After taking her to a slag heap public shooting area in coal country (unofficial local range) where we were by ourselves and packing in and out everything we shot – she had a great time! Being able to relax and focus on the basic safety rules really helped her learn that shooting guns can be fun. Club rules where she was left wondering, “was that too fast – am I shooting rapid fire?” or “can I shoot this caliber gun?” or confusion over other distracting rules just sucks the fun right out of it.

    I guess the best solution is to infiltrate the clubs we can and hope the fudds die off and open up the ones that hang a sign over the door, “I’m a gun owner but….”

    As a P.S. I’ll add that I feel personally responsible for introducing close to a dozen new shooters to our sport/lifestyle in the past decade – virtually all of which now own their own guns and some of which have changed their political views of guns 180* I wish that more clubs made this part of their mission, too.

  14. I belong to two clubs in the Philadelphia metropolitan area. I was on the board of directors for a year at Club #1.

    Club #1 when from about 800 memberships (a “membership” may be a family, so it may be more than 1 person) to about 1300 from 2008 to the present. At the same time, the types of rifle most predominantly seen on the ranges changed from traditional sporting rifles to military-style rifles, like AR-15s and AKs.

    Additionally, we went from getting a handful of new members each month to getting 50 or 60, until we capped it at no more than 30 new members per month, and have since gone to requiring sponsorship. AIUI, we will not be accepting any new members after August until January at the earliest.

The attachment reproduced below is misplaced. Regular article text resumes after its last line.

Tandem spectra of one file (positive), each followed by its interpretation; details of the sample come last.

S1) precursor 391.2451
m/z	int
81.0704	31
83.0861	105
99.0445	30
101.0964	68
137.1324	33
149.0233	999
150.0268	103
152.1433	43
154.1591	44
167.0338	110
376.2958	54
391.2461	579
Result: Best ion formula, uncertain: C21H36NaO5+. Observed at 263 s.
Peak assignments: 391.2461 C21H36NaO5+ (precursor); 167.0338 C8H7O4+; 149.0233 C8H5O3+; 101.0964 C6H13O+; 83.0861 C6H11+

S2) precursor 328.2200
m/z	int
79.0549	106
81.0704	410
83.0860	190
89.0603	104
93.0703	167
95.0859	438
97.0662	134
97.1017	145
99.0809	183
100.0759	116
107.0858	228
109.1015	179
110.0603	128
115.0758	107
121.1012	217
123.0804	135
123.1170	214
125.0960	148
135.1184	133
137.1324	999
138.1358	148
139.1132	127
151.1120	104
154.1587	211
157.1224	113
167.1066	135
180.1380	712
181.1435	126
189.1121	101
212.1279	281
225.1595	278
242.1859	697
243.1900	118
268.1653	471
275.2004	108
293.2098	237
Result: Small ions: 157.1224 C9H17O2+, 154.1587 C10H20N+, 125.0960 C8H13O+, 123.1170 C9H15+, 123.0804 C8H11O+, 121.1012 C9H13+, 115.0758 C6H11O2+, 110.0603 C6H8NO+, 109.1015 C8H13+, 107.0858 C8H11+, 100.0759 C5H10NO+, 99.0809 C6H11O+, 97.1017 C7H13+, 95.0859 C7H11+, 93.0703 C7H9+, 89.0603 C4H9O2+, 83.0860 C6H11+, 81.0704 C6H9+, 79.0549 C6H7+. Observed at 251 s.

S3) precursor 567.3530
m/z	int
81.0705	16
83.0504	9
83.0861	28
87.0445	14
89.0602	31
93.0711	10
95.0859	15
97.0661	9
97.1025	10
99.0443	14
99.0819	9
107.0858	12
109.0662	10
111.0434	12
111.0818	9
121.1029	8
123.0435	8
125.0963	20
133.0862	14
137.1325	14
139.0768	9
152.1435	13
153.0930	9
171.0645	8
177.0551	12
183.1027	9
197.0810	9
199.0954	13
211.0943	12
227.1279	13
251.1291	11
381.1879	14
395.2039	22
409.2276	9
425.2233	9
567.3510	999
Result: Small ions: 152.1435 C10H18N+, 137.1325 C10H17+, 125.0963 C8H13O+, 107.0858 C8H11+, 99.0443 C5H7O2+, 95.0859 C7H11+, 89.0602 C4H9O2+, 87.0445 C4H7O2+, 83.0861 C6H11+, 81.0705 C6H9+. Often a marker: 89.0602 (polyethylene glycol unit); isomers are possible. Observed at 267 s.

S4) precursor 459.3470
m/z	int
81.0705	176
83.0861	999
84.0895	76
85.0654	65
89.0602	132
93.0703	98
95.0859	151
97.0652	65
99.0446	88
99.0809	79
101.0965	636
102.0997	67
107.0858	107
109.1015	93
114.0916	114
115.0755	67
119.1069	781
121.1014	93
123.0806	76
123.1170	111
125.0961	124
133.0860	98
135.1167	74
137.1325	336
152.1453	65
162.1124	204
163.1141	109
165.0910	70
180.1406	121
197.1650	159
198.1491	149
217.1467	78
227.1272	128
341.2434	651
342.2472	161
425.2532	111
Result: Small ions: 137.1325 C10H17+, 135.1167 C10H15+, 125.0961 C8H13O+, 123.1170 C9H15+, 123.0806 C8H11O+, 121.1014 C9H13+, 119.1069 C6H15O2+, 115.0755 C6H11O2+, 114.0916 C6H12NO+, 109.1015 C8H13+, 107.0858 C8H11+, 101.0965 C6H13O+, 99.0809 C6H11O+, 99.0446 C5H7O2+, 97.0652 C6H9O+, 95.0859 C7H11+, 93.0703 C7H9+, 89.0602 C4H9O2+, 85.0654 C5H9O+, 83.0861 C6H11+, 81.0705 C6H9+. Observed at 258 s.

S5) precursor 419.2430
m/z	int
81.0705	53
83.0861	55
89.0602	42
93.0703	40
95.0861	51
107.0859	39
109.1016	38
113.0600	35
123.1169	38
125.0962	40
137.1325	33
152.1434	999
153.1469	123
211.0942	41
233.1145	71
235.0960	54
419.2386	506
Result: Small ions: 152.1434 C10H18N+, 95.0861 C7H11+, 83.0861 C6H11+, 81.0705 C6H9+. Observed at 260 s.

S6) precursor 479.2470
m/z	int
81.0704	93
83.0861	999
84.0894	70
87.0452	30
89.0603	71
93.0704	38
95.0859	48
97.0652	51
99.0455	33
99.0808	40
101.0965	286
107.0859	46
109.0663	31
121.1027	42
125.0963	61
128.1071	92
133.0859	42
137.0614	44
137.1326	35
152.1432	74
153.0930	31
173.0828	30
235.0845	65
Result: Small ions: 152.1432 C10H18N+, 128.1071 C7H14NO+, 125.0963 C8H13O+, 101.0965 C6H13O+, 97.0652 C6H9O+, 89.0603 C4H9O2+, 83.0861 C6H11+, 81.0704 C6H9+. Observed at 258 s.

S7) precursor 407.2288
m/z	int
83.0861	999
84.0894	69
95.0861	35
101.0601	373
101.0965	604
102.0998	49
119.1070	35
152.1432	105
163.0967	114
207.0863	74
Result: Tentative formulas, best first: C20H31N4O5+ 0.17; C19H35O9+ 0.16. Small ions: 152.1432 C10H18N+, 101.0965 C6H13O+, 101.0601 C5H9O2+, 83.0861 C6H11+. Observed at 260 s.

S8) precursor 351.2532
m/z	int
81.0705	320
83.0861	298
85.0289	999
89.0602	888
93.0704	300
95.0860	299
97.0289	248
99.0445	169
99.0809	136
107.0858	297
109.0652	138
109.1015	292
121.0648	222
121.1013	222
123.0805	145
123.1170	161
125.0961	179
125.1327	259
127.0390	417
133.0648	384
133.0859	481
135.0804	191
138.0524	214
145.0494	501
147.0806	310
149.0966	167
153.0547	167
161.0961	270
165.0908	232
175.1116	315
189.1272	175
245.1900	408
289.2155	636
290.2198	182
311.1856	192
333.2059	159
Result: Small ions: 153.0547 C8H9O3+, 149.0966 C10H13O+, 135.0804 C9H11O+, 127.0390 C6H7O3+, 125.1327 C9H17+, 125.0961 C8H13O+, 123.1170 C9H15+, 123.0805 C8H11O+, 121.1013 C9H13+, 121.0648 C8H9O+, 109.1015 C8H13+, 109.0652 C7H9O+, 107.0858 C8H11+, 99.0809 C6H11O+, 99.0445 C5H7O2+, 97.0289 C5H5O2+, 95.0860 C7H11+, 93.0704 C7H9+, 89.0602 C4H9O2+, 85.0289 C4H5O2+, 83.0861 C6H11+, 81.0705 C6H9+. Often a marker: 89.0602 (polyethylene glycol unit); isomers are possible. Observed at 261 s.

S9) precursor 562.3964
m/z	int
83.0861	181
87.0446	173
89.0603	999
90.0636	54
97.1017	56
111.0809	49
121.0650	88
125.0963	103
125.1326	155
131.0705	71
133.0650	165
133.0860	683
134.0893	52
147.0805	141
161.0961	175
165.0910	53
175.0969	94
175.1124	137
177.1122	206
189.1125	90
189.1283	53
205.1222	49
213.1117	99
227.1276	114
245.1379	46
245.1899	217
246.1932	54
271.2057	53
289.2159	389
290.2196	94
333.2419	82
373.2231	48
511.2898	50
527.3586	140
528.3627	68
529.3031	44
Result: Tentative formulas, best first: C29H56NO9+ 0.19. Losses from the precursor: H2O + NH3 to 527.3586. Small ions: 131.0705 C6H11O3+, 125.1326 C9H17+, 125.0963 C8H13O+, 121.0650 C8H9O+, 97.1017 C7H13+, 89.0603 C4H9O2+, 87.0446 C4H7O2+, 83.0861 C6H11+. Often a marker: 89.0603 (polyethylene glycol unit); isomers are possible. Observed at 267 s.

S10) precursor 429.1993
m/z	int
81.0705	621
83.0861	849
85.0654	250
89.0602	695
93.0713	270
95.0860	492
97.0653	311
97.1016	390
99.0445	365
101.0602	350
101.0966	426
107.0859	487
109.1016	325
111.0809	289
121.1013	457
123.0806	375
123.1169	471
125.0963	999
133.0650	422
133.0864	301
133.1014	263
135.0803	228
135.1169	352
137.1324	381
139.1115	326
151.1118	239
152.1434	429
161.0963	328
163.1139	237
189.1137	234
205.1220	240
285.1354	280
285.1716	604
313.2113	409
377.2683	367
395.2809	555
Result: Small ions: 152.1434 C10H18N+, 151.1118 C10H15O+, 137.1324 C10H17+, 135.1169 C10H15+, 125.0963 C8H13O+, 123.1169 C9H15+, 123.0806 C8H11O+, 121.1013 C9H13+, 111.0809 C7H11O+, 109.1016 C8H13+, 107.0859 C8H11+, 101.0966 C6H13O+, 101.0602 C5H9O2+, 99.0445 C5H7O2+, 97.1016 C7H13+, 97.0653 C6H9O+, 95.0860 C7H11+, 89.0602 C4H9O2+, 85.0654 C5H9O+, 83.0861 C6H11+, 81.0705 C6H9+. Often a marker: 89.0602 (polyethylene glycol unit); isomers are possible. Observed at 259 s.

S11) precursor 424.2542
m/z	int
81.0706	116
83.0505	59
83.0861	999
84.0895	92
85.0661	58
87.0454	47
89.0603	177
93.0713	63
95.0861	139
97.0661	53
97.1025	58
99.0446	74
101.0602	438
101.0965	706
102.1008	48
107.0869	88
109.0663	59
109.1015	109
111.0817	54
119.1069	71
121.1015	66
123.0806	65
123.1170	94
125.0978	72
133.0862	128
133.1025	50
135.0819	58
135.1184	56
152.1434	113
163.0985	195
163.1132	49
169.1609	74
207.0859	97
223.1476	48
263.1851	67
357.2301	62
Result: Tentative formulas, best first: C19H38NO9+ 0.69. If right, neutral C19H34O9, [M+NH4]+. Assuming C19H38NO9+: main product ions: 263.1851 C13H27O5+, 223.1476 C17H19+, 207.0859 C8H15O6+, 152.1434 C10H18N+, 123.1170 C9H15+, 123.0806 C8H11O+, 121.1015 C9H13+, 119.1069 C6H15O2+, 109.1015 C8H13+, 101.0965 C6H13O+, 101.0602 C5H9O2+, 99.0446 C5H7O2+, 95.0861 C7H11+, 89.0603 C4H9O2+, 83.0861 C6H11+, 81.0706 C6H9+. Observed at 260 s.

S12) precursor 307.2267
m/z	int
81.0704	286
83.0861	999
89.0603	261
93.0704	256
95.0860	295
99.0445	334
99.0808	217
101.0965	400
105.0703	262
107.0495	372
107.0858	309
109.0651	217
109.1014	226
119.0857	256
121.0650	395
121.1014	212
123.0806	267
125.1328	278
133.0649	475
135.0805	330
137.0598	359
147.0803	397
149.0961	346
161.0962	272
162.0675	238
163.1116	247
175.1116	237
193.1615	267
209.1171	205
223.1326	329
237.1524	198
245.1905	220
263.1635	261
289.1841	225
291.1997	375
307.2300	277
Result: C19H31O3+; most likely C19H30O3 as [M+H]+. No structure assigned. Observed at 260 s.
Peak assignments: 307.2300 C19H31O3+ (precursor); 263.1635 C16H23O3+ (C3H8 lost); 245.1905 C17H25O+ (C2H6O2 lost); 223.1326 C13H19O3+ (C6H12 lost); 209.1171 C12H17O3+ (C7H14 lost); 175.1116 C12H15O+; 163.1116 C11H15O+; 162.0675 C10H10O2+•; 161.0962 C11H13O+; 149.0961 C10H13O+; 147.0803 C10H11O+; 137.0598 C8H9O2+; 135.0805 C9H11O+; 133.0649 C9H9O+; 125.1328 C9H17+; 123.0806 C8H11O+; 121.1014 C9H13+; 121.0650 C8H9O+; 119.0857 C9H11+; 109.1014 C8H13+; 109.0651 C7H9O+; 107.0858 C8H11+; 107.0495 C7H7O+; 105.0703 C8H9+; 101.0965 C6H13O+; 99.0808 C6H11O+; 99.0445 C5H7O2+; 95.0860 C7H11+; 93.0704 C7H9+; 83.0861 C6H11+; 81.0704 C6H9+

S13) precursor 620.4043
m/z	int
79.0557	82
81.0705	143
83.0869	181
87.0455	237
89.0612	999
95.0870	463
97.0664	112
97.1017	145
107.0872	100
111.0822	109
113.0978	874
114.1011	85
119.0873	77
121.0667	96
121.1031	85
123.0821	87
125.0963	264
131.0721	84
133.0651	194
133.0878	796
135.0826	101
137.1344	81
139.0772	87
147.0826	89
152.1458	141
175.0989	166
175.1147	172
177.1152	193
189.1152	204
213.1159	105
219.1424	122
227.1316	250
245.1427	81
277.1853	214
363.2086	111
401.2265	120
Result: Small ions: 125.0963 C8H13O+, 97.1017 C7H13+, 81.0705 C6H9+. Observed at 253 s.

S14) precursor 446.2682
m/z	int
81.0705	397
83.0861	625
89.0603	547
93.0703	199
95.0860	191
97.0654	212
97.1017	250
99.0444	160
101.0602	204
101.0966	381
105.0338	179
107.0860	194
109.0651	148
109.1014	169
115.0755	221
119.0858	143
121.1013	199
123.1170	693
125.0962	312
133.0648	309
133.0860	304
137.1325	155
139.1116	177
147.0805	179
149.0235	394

Club #2 (which I recently joined) changed its membership rules in an effort to keep it from expanding beyond the range’s capacity. They now require new members to be sponsored.

    When both clubs were built they were in the country, but “progress” has resulted in homes being built nearby. In the case of Club #2 there are large developments of McMansions within a quarter mile. As a result, both clubs restrict rapid fire and strictly enforce shooting hours, due to noise concerns. Club #1 was actually shut down for a couple years by the township while the issue was litigated.

  15. Our closest range is much like this. I hate it because I feel these rules DECREASE safety.

    One day I had the RSO sitting and watching me load a stack of standard AR mags to ensure that no more than 10 rounds slipped into there for 5 minutes or more. While watching me, he paid ZERO attention to the rest of the line. I noticed fingers on triggers, muzzle control issues, and all sorts of GENUINE safety issues. Every time I go to this range I notice problems with safety, whether it is distracted RSOs, RSOs loving their “power” of open-carry by open-carrying a giant revolver in a cruddy floppy nylon holster that leads to the muzzle pointing at people, or all sorts of other stupid BS.